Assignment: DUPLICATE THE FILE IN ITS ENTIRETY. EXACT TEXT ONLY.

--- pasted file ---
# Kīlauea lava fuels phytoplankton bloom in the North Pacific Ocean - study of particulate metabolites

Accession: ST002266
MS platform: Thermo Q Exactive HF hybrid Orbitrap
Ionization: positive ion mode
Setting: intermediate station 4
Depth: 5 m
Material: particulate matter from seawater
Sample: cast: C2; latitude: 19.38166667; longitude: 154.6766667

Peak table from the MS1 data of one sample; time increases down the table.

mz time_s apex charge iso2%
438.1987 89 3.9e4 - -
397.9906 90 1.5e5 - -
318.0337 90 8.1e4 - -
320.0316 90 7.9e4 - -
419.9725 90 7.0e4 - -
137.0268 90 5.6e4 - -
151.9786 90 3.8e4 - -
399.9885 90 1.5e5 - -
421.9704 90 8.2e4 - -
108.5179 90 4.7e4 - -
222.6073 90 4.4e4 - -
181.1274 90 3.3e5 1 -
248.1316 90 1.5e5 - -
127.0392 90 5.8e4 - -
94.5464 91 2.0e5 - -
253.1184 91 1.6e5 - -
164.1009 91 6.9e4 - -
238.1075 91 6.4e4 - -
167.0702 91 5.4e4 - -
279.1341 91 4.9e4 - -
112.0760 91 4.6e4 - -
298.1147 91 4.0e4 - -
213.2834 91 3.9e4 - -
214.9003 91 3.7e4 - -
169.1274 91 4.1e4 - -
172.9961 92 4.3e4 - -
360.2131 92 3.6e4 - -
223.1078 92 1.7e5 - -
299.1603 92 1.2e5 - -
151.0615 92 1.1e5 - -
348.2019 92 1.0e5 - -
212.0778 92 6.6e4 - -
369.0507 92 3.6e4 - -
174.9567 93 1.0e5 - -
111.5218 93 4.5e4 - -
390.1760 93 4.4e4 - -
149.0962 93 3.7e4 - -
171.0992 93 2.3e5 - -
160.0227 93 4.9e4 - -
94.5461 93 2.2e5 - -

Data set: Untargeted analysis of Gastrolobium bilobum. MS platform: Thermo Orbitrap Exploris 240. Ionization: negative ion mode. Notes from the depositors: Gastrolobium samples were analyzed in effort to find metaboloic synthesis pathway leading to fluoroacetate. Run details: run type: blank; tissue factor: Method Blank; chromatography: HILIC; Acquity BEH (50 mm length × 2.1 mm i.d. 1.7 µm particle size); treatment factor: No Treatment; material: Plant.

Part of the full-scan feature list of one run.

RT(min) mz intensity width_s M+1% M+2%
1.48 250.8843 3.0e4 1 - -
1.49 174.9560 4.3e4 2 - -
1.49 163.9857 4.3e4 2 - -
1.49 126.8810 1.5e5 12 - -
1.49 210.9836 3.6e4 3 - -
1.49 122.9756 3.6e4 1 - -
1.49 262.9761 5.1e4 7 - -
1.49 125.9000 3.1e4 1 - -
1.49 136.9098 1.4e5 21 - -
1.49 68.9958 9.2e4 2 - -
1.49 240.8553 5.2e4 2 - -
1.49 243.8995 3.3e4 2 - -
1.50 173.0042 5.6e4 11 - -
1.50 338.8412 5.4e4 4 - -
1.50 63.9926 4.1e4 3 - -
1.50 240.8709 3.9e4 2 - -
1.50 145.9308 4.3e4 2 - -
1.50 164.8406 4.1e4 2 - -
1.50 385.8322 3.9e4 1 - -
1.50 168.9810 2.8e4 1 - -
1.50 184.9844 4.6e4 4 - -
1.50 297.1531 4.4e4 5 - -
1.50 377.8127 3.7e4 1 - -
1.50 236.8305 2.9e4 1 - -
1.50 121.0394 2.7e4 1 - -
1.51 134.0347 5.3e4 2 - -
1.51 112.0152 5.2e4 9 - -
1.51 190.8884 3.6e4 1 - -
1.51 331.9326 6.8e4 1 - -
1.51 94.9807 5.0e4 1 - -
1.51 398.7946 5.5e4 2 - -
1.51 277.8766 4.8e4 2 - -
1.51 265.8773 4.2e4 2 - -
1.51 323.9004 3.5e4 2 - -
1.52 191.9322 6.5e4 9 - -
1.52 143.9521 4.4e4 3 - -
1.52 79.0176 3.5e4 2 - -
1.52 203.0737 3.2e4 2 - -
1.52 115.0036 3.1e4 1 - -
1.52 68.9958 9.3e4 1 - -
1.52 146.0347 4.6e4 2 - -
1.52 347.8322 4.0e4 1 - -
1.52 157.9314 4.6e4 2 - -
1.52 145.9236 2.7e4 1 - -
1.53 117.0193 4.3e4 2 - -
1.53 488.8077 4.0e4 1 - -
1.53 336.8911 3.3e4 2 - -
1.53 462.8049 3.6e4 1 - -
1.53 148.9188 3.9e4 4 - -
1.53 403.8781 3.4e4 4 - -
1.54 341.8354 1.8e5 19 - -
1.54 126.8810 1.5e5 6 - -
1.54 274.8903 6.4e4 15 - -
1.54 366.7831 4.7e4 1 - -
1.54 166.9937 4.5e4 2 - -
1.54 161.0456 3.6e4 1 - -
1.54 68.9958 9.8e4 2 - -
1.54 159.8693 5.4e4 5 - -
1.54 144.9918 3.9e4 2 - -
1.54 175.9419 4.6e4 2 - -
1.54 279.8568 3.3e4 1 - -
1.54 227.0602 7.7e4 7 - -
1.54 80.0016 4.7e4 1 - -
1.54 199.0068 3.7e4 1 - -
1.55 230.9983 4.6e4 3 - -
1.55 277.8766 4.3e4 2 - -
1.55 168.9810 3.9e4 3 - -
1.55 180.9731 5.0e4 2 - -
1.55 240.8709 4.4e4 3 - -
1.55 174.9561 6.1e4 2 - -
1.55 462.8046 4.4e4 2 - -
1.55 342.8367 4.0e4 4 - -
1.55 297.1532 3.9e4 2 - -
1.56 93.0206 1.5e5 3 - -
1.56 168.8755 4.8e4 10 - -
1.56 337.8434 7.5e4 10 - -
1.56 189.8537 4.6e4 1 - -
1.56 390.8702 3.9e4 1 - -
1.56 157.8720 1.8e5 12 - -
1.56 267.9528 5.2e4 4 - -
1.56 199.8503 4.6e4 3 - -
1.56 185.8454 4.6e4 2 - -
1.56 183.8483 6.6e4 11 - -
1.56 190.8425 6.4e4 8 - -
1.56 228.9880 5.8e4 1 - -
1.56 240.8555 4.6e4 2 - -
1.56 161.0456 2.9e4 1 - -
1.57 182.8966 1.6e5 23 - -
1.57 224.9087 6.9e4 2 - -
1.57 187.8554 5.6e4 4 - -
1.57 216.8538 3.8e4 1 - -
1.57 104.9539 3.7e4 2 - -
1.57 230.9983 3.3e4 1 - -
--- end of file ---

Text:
# Kīlauea lava fuels phytoplankton bloom in the North Pacific Ocean - study of particulate metabolites

Accession: ST002266
MS platform: Thermo Q Exactive HF hybrid Orbitrap
Ionization: positive ion mode
Setting: intermediate station 4
Depth: 5 m
Material: particulate matter from seawater
Sample: cast: C2; latitude: 19.38166667; longitude: 154.6766667

Peak table from the MS1 data of one sample; time increases down the table.

mz time_s apex charge iso2%
438.1987 89 3.9e4 - -
397.9906 90 1.5e5 - -
318.0337 90 8.1e4 - -
320.0316 90 7.9e4 - -
419.9725 90 7.0e4 - -
137.0268 90 5.6e4 - -
151.9786 90 3.8e4 - -
399.9885 90 1.5e5 - -
421.9704 90 8.2e4 - -
108.5179 90 4.7e4 - -
222.6073 90 4.4e4 - -
181.1274 90 3.3e5 1 -
248.1316 90 1.5e5 - -
127.0392 90 5.8e4 - -
94.5464 91 2.0e5 - -
253.1184 91 1.6e5 - -
164.1009 91 6.9e4 - -
238.1075 91 6.4e4 - -
167.0702 91 5.4e4 - -
279.1341 91 4.9e4 - -
112.0760 91 4.6e4 - -
298.1147 91 4.0e4 - -
213.2834 91 3.9e4 - -
214.9003 91 3.7e4 - -
169.1274 91 4.1e4 - -
172.9961 92 4.3e4 - -
360.2131 92 3.6e4 - -
223.1078 92 1.7e5 - -
299.1603 92 1.2e5 - -
151.0615 92 1.1e5 - -
348.2019 92 1.0e5 - -
212.0778 92 6.6e4 - -
369.0507 92 3.6e4 - -
174.9567 93 1.0e5 - -
111.5218 93 4.5e4 - -
390.1760 93 4.4e4 - -
149.0962 93 3.7e4 - -
171.0992 93 2.3e5 - -
160.0227 93 4.9e4 - -
94.5461 93 2.2e5 - -

Data set: Untargeted analysis of Gastrolobium bilobum. MS platform: Thermo Orbitrap Exploris 240. Ionization: negative ion mode. Notes from the depositors: Gastrolobium samples were analyzed in effort to find metaboloic synthesis pathway leading to fluoroacetate. Run details: run type: blank; tissue factor: Method Blank; chromatography: HILIC; Acquity BEH (50 mm length × 2.1 mm i.d. 1.7 µm particle size); treatment factor: No Treatment; material: Plant.

Part of the full-scan feature list of one run.

RT(min) mz intensity width_s M+1% M+2%
1.48 250.8843 3.0e4 1 - -
1.49 174.9560 4.3e4 2 - -
1.49 163.9857 4.3e4 2 - -
1.49 126.8810 1.5e5 12 - -
1.49 210.9836 3.6e4 3 - -
1.49 122.9756 3.6e4 1 - -
1.49 262.9761 5.1e4 7 - -
1.49 125.9000 3.1e4 1 - -
1.49 136.9098 1.4e5 21 - -
1.49 68.9958 9.2e4 2 - -
1.49 240.8553 5.2e4 2 - -
1.49 243.8995 3.3e4 2 - -
1.50 173.0042 5.6e4 11 - -
1.50 338.8412 5.4e4 4 - -
1.50 63.9926 4.1e4 3 - -
1.50 240.8709 3.9e4 2 - -
1.50 145.9308 4.3e4 2 - -
1.50 164.8406 4.1e4 2 - -
1.50 385.8322 3.9e4 1 - -
1.50 168.9810 2.8e4 1 - -
1.50 184.9844 4.6e4 4 - -
1.50 297.1531 4.4e4 5 - -
1.50 377.8127 3.7e4 1 - -
1.50 236.8305 2.9e4 1 - -
1.50 121.0394 2.7e4 1 - -
1.51 134.0347 5.3e4 2 - -
1.51 112.0152 5.2e4 9 - -
1.51 190.8884 3.6e4 1 - -
1.51 331.9326 6.8e4 1 - -
1.51 94.9807 5.0e4 1 - -
1.51 398.7946 5.5e4 2 - -
1.51 277.8766 4.8e4 2 - -
1.51 265.8773 4.2e4 2 - -
1.51 323.9004 3.5e4 2 - -
1.52 191.9322 6.5e4 9 - -
1.52 143.9521 4.4e4 3 - -
1.52 79.0176 3.5e4 2 - -
1.52 203.0737 3.2e4 2 - -
1.52 115.0036 3.1e4 1 - -
1.52 68.9958 9.3e4 1 - -
1.52 146.0347 4.6e4 2 - -
1.52 347.8322 4.0e4 1 - -
1.52 157.9314 4.6e4 2 - -
1.52 145.9236 2.7e4 1 - -
1.53 117.0193 4.3e4 2 - -
1.53 488.8077 4.0e4 1 - -
1.53 336.8911 3.3e4 2 - -
1.53 462.8049 3.6e4 1 - -
1.53 148.9188 3.9e4 4 - -
1.53 403.8781 3.4e4 4 - -
1.54 341.8354 1.8e5 19 - -
1.54 126.8810 1.5e5 6 - -
1.54 274.8903 6.4e4 15 - -
1.54 366.7831 4.7e4 1 - -
1.54 166.9937 4.5e4 2 - -
1.54 161.0456 3.6e4 1 - -
1.54 68.9958 9.8e4 2 - -
1.54 159.8693 5.4e4 5 - -
1.54 144.9918 3.9e4 2 - -
1.54 175.9419 4.6e4 2 - -
1.54 279.8568 3.3e4 1 - -
1.54 227.0602 7.7e4 7 - -
1.54 80.0016 4.7e4 1 - -
1.54 199.0068 3.7e4 1 - -
1.55 230.9983 4.6e4 3 - -
1.55 277.8766 4.3e4 2 - -
1.55 168.9810 3.9e4 3 - -
1.55 180.9731 5.0e4 2 - -
1.55 240.8709 4.4e4 3 - -
1.55 174.9561 6.1e4 2 - -
1.55 462.8046 4.4e4 2 - -
1.55 342.8367 4.0e4 4 - -
1.55 297.1532 3.9e4 2 - -
1.56 93.0206 1.5e5 3 - -
1.56 168.8755 4.8e4 10 - -
1.56 337.8434 7.5e4 10 - -
1.56 189.8537 4.6e4 1 - -
1.56 390.8702 3.9e4 1 - -
1.56 157.8720 1.8e5 12 - -
1.56 267.9528 5.2e4 4 - -
1.56 199.8503 4.6e4 3 - -
1.56 185.8454 4.6e4 2 - -
1.56 183.8483 6.6e4 11 - -
1.56 190.8425 6.4e4 8 - -
1.56 228.9880 5.8e4 1 - -
1.56 240.8555 4.6e4 2 - -
1.56 161.0456 2.9e4 1 - -
1.57 182.8966 1.6e5 23 - -
1.57 224.9087 6.9e4 2 - -
1.57 187.8554 5.6e4 4 - -
1.57 216.8538 3.8e4 1 - -
1.57 104.9539 3.7e4 2 - -
1.57 230.9983 3.3e4 1 - -